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Op-Ed: COVID up in UK, Russia, Indonesia almost simultaneously? Why? How?

Unless we want COVID v.10.0 wandering in a few years from now, we need to know exactly how it works.

A man receives the Sinovac vaccine against Covid-19 during a vaccination drive in Banda Aceh, Indonesia. — Photo: © AFP
A man receives the Sinovac vaccine against Covid-19 during a vaccination drive in Banda Aceh, Indonesia. — Photo: © AFP

This is a weird situation. Looking at figures from Johns Hopkins, three non-adjacent countries have recorded spikes in infection rates at almost exactly the same time. Does this damn virus have other ways of spreading? Why aren’t other countries experiencing the same spikes?

If there’s a subject about which absolutely no more bad news is wanted, it’s the pandemic. The worst of this situation is that the UK, in particular, had been doing very well after the vaccination campaign.

There’s no clear indication of exactly why this is the case.  The problem is that the steepening upward curve in the UK mirrors the rises in Russia and Indonesia. These countries aren’t exactly next door to each other. Why?

Let’s leave out the inevitable Q-like theories and politically contaminated nonsense, eh? There is something to be learned here.

There has to be some meaning in the profiles of these three cases:

  • The UK’s highly successful vaccination program is obviously a mitigating factor.  
  • Russia has its own vaccination program, which had reduced and stabilized the infection rate prior to the upsurge.
  • Indonesia had an up-and-down infection rate, but it is also now steeply climbing.  

All three countries started experiencing rises in roughly the first weeks in June.  Allowing for numbers and statistical reporting issues, the increases look pretty similar.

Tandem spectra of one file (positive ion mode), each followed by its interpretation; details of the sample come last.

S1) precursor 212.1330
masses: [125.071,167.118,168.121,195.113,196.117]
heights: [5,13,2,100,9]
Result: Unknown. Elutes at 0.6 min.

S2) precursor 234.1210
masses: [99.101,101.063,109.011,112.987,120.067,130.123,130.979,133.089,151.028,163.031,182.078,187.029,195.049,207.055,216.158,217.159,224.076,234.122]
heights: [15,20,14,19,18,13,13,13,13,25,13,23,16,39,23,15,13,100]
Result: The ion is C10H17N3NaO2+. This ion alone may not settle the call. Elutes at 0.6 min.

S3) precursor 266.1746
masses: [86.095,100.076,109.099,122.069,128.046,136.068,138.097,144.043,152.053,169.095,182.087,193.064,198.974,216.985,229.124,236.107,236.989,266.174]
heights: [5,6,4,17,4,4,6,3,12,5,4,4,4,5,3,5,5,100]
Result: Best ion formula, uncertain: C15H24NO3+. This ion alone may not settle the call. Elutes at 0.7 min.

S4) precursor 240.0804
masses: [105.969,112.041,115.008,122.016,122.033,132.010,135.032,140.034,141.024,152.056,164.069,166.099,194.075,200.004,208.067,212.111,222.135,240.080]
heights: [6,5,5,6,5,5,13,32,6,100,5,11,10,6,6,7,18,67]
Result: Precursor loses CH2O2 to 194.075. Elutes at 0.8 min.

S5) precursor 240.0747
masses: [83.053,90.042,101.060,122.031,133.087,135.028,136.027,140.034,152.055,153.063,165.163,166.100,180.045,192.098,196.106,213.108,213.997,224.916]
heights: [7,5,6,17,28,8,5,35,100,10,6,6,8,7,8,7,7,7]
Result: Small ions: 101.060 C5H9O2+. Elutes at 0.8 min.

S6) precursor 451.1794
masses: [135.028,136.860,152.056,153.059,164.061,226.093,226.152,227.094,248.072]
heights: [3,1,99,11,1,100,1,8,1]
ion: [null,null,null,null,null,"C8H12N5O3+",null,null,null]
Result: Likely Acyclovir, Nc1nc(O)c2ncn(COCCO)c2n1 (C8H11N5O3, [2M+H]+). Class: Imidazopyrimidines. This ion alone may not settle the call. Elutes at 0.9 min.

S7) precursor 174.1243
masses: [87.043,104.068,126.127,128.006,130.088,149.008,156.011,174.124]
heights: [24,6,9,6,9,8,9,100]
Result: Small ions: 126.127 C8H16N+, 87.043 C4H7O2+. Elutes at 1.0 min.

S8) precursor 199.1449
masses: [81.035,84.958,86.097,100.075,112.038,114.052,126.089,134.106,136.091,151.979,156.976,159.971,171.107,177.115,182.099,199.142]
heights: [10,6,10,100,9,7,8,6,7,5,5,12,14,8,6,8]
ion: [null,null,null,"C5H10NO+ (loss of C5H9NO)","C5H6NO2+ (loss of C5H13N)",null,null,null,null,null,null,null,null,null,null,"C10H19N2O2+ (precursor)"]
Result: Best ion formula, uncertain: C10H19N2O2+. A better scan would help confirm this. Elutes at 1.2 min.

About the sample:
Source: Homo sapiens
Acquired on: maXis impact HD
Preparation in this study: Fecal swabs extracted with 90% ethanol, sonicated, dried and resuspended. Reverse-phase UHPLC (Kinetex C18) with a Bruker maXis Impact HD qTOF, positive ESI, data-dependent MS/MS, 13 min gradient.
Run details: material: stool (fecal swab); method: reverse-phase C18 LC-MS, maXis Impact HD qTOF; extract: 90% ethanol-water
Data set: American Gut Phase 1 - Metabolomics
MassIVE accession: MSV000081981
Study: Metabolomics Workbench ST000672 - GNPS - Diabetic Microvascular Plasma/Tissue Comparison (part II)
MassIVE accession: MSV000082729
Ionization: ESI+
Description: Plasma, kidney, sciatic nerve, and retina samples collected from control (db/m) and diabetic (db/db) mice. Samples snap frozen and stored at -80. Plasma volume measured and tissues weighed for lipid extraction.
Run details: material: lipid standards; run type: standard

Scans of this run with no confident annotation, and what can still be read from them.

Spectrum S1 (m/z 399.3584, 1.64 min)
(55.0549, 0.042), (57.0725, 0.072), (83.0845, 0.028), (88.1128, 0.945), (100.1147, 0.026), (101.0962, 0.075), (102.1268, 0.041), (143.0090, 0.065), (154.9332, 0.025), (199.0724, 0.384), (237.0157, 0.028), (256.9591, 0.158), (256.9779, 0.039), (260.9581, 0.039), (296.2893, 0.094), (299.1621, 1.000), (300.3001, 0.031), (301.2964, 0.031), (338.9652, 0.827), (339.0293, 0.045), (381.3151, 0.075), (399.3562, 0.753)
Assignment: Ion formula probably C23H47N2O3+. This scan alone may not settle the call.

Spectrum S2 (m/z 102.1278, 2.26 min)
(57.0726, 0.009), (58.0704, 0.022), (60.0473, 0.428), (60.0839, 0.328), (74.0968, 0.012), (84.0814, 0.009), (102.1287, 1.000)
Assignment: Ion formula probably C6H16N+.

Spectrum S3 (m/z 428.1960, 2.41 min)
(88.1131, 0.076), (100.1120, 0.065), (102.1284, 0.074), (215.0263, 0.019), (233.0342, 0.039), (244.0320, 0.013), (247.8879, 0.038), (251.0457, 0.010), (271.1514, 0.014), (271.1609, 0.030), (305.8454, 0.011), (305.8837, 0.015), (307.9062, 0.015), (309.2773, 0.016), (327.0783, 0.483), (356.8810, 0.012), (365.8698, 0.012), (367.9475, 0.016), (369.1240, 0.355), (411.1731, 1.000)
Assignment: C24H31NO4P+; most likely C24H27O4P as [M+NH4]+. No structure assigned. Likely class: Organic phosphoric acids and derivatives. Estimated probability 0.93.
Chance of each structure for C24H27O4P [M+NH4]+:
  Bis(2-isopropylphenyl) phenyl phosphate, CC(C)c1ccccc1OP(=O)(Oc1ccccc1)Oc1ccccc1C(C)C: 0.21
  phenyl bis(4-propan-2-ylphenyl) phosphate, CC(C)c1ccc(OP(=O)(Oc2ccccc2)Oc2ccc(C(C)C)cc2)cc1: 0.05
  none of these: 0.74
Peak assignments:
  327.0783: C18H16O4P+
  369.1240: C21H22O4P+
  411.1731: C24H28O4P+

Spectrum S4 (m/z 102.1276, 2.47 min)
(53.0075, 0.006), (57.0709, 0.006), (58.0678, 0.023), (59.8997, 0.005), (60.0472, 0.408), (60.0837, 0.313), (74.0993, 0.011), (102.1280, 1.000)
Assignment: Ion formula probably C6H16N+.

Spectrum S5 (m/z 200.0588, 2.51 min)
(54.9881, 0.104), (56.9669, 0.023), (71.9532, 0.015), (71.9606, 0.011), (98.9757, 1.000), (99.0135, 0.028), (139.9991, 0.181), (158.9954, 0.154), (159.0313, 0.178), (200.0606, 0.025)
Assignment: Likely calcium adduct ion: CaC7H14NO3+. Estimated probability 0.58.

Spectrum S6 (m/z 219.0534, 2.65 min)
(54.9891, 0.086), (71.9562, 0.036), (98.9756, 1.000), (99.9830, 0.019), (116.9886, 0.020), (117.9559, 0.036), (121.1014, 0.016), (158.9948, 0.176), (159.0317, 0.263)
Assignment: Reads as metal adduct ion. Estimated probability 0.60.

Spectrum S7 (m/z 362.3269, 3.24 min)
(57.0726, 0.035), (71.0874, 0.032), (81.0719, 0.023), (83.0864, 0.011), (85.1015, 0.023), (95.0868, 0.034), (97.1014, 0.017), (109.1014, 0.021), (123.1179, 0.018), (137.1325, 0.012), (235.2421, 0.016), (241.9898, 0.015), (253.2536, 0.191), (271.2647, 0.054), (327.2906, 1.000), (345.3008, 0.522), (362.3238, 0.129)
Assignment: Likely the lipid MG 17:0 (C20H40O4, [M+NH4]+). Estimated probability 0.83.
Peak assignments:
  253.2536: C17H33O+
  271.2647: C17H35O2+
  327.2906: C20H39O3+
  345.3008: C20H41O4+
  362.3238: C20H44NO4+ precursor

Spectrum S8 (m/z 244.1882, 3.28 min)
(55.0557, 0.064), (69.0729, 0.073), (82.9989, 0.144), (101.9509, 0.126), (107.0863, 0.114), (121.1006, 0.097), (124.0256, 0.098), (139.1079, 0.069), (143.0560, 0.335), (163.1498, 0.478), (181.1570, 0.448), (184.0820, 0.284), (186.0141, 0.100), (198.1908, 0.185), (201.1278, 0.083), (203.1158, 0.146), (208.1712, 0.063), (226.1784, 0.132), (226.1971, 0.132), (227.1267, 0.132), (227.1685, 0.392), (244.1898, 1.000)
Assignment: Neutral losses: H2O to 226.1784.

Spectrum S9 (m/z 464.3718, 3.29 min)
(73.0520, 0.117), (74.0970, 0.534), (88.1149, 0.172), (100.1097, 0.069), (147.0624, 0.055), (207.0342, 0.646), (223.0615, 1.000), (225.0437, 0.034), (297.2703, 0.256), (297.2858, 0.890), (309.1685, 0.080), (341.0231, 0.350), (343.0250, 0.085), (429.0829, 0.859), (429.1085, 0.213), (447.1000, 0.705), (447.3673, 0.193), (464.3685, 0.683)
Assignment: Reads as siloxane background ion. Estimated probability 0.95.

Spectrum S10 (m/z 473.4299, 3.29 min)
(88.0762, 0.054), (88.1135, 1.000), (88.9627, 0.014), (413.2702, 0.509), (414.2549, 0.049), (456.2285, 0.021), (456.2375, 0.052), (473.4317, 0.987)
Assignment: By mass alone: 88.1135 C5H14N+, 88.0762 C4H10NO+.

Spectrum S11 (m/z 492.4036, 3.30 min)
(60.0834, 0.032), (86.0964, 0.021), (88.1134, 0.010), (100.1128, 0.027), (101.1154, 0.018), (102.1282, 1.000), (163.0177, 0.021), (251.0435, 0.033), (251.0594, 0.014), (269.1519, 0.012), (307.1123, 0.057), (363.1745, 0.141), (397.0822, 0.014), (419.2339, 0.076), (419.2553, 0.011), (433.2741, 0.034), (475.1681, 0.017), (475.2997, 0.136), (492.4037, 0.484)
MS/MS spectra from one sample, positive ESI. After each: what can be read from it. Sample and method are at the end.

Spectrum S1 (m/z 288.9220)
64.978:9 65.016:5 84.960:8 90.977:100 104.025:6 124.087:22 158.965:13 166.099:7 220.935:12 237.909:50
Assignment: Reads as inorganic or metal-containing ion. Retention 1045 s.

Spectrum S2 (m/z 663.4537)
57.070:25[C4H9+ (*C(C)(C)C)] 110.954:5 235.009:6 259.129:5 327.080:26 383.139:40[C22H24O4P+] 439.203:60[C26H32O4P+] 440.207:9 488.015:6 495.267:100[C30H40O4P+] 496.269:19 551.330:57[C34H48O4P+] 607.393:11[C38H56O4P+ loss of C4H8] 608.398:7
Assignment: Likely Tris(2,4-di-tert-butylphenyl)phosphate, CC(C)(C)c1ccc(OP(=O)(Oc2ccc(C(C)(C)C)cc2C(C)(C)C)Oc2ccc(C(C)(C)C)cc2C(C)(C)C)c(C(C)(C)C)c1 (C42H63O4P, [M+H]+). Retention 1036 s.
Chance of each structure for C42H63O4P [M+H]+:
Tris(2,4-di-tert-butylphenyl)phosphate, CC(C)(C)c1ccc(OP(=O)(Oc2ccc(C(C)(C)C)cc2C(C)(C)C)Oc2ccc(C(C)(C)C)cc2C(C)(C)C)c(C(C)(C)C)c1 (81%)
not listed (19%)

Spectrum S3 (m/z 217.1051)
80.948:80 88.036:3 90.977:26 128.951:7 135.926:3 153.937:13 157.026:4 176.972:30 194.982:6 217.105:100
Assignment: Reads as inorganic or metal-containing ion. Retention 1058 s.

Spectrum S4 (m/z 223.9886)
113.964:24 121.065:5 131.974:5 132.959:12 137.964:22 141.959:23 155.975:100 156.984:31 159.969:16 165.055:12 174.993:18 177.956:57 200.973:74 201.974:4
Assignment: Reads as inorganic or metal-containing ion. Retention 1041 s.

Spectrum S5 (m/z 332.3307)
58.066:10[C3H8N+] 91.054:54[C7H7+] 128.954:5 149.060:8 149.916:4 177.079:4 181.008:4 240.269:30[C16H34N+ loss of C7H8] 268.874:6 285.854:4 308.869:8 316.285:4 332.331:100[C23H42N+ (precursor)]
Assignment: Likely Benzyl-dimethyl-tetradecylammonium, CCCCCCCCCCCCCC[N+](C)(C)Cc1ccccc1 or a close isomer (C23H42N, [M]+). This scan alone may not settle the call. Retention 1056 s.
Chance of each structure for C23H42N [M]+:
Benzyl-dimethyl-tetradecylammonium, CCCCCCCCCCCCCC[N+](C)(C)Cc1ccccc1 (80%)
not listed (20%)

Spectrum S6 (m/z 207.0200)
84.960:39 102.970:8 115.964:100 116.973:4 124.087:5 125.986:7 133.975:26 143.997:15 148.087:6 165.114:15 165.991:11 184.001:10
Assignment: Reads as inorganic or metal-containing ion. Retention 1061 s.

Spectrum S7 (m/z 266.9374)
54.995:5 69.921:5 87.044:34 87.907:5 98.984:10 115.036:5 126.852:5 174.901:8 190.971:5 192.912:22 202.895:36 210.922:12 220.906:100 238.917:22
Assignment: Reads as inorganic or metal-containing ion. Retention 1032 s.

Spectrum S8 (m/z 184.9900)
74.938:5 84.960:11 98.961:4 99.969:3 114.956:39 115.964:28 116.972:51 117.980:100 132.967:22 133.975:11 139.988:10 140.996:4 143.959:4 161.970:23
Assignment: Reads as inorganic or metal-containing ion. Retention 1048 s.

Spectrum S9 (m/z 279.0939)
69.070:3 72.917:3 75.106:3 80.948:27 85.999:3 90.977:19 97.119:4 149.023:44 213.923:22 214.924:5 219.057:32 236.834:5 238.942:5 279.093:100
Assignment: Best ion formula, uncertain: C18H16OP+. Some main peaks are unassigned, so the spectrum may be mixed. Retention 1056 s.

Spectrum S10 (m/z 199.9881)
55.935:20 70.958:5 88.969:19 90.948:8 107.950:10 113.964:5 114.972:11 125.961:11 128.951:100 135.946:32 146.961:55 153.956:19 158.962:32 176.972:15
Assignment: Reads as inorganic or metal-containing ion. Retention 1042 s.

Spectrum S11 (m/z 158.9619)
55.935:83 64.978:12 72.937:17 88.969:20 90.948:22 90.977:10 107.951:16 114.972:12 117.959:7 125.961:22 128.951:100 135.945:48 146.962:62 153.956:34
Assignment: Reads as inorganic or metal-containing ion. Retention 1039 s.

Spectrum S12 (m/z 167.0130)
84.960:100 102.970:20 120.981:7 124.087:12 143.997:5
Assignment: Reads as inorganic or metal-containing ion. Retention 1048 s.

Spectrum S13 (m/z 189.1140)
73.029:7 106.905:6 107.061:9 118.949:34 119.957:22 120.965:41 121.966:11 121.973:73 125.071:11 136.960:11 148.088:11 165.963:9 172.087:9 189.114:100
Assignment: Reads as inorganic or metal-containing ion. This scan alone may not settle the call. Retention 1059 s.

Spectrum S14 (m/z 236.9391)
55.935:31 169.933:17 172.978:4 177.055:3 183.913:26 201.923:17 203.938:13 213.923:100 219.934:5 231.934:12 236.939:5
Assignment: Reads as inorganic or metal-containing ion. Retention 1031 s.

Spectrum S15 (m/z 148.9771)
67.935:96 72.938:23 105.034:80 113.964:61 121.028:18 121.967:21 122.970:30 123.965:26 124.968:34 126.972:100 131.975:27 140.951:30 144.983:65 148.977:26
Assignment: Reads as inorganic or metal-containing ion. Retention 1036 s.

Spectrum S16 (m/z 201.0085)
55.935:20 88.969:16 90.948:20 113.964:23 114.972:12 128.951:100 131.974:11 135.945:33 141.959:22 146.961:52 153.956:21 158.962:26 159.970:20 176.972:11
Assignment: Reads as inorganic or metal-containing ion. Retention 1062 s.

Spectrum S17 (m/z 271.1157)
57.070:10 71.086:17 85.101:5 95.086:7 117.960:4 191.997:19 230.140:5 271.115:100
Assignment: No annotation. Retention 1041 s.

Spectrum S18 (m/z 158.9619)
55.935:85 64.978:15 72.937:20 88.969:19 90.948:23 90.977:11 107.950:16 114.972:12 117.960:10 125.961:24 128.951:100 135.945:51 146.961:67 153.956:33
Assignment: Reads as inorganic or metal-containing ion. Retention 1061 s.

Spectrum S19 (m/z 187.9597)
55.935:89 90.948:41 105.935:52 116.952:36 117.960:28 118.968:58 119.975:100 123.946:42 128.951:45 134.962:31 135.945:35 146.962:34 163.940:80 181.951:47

These countries are chalk and cheese demographically, environmentally, economically, and socially. They have nothing much in common with each other except being on the same planet. Their first and second waves weren’t all that similar, either.

© AFP

So why this sudden mutual statistical choreography? The numbers and environments are very different, but these three statistical profiles look like line dancing.

Is it the Delta variant? It could be. A new variant is bound to have some impact.  If so, however, we have a very punctual new virus which shows up in three separate locations and totally different environments at the same time. It also doesn’t explain why other countries have quite different profiles for that time frame.

Seasonal factors? A reasonable assumption, but COVID started its first wave in winter in China and the spread was very quick.

Super-spreaders? It’s quite correct to say that just a few people travelling can be super-spreaders, but not on this scale, and surely not almost simultaneously while literally missing the rest of the world. We’re talking very large numbers of people. Super-spreaders can only spread so far and so fast.

In the same time frame, India recorded a single large spike, probably due to reporting catch-up. Brazil got a bit of an upward nudge but the trends in both countries remained firmly downward.

Nothing at all happened in France, Germany, Italy or Poland. Spain had a bit of a hiccup spike, but has remained solidly in the lower bandwidth.

Effective vaccination campaigns obviously have a role in decreasing numbers. Each country’s programs are a bit different, but generally the  downward trend is stable. The only exceptions seem to be stubborn, almost immovable rates of infection like Brazil and India.

Pandemic dynamics?

If this never-adequately-loathed pandemic is to be stopped, anomalies in infection rates need to be understood. It’s not like these countries wanted a spike; they all got one at pretty much the same time. How?

Why did just about every other country on Earth miss out on this viral “special offer”? Again, how?

It’d be nice if these questions could be rhetorical. They can’t. Anything from a lapse in some blurry form of biosecurity to infected people smuggling needs to be investigated.

Unless we want COVID v.10.0 wandering in a few years from now, we need to know exactly how it works. Let’s hope it’s anything but a previously unrecognized or a new source of infection. If people have to keep going back to the epidemiological drawing board, this will be a very long, very expensive,  historical plague.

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Written By

Editor-at-Large based in Sydney, Australia.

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